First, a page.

Alright, I have an small authentication issue. My web service allows to connect to my API over HTTP with a username and password, but this connection can also be restricted to a specific IP address.
This means that the
$_SERVER['REMOTE_ADDR'] can be incorrect. I already know that any IP information can never truly be relied upon - I have the restriction only in an attempt to add another layer of security.
If this is the general overview of a request to my web server:
clientSERVER => clientPROXY => myPROXY => mySERVER
Then this means that mySERVER shows
REMOTE_ADDR of myPROXY instead of that of the client and sends the actual IP of the client as
To overcome this, my web service has a list of 'trusted proxy' IP addresses and if
REMOTE_ADDR is from one of those trusted IP addresses, then it tells my web service that the actual IP address is the value of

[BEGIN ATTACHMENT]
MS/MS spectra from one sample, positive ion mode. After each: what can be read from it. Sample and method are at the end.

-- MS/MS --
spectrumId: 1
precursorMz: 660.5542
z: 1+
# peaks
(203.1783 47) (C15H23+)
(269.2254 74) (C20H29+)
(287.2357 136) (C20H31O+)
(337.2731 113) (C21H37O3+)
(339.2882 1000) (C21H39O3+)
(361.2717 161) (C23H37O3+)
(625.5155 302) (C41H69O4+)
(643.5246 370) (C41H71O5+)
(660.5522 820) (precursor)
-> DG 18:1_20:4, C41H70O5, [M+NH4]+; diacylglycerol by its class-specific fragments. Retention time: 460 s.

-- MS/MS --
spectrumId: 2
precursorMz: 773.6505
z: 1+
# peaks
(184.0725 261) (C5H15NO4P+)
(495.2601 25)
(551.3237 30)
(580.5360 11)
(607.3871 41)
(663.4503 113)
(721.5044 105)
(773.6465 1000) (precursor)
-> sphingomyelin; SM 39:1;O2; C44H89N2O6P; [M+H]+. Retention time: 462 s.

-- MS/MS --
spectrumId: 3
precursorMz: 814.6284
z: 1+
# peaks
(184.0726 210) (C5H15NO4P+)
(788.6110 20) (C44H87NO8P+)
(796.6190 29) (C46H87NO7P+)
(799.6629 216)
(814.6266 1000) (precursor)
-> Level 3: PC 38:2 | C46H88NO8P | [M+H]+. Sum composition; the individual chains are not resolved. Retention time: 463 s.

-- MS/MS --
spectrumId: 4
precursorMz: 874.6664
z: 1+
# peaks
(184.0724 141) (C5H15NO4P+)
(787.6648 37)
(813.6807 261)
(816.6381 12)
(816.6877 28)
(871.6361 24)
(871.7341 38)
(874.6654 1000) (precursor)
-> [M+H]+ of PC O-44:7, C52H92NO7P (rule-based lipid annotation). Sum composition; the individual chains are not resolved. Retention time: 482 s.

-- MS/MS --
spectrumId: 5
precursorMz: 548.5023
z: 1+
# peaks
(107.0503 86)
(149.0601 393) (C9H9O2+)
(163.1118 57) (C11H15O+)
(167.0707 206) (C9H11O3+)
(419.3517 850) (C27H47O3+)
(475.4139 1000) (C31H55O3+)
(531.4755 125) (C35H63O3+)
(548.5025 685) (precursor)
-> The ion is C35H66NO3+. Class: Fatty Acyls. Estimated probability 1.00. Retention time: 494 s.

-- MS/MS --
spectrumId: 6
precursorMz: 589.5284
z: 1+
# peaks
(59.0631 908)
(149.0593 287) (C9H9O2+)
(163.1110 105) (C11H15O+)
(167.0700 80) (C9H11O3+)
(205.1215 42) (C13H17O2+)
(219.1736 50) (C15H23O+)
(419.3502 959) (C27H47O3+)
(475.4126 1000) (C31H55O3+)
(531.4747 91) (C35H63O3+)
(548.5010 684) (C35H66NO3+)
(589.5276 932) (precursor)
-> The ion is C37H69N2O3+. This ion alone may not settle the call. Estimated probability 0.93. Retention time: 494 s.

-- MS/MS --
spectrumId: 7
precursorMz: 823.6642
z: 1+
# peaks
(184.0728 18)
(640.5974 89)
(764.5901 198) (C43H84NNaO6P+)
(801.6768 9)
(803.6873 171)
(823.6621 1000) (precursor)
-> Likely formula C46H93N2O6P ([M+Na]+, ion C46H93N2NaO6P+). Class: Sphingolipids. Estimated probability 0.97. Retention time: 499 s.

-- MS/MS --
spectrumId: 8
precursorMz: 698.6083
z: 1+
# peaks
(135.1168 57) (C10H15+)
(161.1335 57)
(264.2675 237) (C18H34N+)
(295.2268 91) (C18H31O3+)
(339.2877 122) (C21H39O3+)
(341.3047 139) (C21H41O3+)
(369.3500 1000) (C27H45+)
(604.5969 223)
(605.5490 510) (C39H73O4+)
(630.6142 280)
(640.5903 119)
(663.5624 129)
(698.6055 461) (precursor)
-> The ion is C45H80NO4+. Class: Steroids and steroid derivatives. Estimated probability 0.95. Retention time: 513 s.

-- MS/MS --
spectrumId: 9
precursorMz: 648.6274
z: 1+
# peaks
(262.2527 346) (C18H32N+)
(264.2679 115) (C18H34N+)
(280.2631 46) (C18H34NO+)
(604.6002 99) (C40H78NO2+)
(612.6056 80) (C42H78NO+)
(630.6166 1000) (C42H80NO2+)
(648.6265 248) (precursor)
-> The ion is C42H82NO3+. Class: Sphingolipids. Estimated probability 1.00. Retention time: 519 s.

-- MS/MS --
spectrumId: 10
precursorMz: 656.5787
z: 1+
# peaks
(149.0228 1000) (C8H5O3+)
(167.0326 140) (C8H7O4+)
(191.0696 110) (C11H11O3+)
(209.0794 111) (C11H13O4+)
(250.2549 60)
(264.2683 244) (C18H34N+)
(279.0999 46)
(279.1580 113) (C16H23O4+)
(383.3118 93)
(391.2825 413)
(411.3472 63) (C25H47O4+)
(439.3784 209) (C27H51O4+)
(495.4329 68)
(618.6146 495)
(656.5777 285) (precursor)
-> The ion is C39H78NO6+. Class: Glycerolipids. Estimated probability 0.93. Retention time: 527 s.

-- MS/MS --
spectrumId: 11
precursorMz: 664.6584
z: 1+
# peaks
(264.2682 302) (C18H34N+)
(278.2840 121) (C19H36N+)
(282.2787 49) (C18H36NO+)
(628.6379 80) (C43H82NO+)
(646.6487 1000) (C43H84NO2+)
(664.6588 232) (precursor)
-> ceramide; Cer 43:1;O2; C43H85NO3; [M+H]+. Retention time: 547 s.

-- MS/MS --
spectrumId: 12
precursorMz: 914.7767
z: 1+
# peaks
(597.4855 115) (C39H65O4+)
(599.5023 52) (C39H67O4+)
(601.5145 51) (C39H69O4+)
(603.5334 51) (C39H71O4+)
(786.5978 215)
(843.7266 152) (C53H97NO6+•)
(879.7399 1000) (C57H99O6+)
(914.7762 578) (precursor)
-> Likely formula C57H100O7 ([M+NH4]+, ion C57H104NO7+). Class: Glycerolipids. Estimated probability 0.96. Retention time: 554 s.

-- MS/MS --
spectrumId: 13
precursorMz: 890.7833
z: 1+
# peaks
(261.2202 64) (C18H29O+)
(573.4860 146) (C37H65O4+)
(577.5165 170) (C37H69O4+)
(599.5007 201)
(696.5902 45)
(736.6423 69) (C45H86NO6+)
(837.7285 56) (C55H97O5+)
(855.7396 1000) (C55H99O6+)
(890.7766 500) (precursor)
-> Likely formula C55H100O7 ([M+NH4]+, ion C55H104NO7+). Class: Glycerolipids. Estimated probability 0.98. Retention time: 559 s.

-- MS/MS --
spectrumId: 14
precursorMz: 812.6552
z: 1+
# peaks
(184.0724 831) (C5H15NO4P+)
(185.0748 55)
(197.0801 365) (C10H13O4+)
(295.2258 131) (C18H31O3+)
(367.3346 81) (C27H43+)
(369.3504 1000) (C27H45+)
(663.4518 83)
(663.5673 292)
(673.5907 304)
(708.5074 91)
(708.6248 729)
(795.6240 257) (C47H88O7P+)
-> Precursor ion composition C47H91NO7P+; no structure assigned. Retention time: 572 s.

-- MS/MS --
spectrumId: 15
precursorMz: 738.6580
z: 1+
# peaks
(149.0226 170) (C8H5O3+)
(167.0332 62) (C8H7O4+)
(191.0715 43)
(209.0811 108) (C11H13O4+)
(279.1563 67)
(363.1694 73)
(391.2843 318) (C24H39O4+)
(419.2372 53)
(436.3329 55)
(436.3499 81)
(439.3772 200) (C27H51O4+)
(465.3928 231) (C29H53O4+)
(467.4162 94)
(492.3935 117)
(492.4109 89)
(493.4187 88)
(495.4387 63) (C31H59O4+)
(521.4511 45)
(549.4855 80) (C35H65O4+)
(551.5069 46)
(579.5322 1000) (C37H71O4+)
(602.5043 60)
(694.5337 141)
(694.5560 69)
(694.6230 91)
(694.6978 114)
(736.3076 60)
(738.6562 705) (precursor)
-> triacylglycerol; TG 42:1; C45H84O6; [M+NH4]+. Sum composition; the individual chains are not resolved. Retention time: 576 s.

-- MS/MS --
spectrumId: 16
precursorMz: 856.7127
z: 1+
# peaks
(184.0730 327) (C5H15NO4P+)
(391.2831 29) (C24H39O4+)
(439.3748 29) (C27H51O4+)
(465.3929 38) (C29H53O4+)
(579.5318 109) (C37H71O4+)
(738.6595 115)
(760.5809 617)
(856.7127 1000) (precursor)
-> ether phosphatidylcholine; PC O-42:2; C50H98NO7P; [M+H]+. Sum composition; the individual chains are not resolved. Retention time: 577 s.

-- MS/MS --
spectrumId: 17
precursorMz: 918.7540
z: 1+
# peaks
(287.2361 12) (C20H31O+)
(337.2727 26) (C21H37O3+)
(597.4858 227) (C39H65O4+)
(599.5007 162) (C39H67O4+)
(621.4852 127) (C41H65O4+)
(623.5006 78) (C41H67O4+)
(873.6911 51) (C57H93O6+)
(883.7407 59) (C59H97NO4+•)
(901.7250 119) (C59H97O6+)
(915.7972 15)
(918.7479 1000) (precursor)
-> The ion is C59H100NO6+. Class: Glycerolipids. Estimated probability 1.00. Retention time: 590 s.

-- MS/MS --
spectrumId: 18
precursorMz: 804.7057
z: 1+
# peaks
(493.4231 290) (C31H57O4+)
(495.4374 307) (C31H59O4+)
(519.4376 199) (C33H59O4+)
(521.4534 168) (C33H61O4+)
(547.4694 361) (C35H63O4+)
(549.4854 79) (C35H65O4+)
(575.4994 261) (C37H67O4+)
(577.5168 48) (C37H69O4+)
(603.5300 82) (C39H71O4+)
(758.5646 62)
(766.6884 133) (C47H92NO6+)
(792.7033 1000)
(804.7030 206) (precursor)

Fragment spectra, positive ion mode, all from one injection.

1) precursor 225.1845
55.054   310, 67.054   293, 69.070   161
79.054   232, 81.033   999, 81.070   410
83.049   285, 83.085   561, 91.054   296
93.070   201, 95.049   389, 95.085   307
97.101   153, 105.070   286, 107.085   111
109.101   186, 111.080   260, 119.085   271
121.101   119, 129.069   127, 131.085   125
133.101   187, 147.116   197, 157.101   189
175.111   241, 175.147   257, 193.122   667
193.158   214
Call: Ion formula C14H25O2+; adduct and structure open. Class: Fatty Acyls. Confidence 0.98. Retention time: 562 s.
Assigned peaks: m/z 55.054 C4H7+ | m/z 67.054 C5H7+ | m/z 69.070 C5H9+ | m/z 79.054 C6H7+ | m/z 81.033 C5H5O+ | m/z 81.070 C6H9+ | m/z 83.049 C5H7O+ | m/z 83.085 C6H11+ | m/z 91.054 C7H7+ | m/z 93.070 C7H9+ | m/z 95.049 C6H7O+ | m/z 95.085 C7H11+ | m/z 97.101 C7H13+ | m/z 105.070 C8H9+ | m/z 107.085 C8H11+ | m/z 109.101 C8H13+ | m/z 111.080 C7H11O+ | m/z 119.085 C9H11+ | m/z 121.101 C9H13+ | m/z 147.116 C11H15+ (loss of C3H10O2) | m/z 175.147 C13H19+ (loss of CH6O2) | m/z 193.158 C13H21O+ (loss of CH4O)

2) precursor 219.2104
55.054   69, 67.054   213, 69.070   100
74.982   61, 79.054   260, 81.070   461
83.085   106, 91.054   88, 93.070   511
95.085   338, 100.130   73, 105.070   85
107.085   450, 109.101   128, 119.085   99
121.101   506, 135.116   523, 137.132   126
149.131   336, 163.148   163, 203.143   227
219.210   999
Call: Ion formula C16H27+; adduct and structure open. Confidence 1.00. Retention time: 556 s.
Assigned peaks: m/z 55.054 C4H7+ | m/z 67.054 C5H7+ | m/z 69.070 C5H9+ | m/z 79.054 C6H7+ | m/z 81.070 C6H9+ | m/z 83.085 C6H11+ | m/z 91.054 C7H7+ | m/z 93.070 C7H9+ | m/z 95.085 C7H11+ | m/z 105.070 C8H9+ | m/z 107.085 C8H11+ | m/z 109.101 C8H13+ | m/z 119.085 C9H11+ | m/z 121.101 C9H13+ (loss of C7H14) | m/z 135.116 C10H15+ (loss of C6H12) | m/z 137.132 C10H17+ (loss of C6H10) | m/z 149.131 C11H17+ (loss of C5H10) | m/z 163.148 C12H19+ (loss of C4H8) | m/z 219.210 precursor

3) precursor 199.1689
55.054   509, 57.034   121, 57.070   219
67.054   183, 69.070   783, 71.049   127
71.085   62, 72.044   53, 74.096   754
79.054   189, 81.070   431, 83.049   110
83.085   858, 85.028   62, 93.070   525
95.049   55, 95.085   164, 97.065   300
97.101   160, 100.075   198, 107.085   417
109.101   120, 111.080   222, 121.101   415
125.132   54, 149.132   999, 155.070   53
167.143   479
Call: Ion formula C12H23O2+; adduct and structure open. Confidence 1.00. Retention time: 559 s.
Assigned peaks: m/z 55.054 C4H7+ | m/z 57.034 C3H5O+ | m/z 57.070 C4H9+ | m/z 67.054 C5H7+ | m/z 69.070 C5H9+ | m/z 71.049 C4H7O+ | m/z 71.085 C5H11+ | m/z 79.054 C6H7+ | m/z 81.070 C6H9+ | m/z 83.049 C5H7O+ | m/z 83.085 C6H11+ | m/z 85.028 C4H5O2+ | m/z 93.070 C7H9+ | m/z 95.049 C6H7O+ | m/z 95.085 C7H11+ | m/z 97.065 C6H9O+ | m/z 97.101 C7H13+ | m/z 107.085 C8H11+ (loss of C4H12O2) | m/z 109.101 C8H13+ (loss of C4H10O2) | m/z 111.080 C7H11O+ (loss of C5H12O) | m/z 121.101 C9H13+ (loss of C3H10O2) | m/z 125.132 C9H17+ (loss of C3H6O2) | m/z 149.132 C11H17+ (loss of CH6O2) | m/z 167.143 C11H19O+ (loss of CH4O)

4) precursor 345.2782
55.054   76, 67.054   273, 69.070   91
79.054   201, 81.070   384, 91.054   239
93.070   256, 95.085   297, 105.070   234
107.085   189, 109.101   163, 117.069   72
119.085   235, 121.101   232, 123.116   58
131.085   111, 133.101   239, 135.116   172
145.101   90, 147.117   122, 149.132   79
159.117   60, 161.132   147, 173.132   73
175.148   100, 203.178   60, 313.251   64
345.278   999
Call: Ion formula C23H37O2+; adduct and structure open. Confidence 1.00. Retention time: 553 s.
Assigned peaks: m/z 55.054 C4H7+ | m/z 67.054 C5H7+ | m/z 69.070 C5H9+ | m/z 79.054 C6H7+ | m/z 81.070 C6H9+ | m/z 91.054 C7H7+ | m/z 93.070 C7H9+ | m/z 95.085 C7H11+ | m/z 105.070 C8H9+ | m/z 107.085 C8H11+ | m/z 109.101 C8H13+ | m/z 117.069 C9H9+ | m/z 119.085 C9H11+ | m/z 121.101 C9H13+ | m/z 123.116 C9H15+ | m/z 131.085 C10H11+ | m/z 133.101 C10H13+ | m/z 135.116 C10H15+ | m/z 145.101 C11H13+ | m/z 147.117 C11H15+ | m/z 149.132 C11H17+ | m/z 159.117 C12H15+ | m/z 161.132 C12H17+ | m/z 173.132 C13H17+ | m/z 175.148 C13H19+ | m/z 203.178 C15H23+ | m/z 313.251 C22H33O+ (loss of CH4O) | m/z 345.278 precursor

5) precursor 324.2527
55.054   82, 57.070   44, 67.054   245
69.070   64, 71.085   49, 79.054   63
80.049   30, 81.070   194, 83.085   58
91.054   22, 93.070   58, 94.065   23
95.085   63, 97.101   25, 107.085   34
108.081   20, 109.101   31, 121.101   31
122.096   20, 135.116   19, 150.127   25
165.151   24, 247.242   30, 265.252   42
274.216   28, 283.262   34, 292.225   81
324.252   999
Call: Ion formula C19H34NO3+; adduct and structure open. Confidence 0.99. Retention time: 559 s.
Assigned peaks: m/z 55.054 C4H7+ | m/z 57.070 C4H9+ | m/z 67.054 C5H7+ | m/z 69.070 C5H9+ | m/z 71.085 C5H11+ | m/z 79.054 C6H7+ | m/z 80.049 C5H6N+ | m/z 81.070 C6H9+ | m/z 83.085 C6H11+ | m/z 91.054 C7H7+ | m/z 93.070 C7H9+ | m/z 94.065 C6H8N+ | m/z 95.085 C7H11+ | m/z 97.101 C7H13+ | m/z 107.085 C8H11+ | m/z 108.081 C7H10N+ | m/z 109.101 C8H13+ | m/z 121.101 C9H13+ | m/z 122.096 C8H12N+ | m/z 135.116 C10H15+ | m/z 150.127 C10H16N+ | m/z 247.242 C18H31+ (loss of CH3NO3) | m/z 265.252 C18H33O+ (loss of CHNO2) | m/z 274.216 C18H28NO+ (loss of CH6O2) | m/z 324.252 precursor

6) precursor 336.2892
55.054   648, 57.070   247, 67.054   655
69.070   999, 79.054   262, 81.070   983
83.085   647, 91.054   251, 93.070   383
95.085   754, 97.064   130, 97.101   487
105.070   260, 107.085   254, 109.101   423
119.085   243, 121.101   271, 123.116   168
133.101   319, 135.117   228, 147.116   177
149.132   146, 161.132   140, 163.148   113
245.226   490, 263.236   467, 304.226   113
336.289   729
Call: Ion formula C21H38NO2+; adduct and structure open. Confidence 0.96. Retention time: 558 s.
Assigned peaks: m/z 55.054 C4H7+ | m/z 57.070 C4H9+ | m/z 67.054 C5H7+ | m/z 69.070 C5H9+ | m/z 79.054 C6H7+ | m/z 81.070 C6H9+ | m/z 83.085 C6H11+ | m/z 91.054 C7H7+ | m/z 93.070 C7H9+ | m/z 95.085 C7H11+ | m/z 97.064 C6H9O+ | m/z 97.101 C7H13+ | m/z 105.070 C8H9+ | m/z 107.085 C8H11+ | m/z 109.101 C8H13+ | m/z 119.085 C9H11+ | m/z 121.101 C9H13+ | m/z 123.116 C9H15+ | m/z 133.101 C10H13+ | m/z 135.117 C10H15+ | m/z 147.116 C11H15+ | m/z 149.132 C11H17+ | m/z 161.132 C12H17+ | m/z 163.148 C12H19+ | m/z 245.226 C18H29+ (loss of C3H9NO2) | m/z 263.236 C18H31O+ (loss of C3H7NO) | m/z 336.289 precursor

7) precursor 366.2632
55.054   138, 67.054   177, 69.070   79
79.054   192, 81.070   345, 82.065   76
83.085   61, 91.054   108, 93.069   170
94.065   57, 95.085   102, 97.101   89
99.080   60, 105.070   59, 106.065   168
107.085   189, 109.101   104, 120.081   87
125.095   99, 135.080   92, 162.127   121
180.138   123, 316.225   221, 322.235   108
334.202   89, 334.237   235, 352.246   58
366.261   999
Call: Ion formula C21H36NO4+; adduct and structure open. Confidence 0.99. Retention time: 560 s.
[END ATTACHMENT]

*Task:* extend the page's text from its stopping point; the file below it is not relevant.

Now the problem is with clientPROXY. This means that (quite often) mySERVER gets
HTTP_X_FORWARDED_FOR value that has multiple IP addresses. According to
HTTP_X_FORWARDED_FOR documentation, the value is a comma-separated list of IP addresses where the first IP is that of the actual true client and every other IP address is that of a proxy.
HTTP_X_FORWARDED_FOR has multiple values and my service is IP restricted, do I have to check the 'last' value of
HTTP_X_FORWARDED_FOR against my allowed IP list and just ignore the actual client IP?
I assume that in a system, where I have to set the list of allowed IP addresses, the whitelisted IP address should be that of a proxy and not an IP that is behind the proxy (since that could be some localhost IP and change frequently).
And what of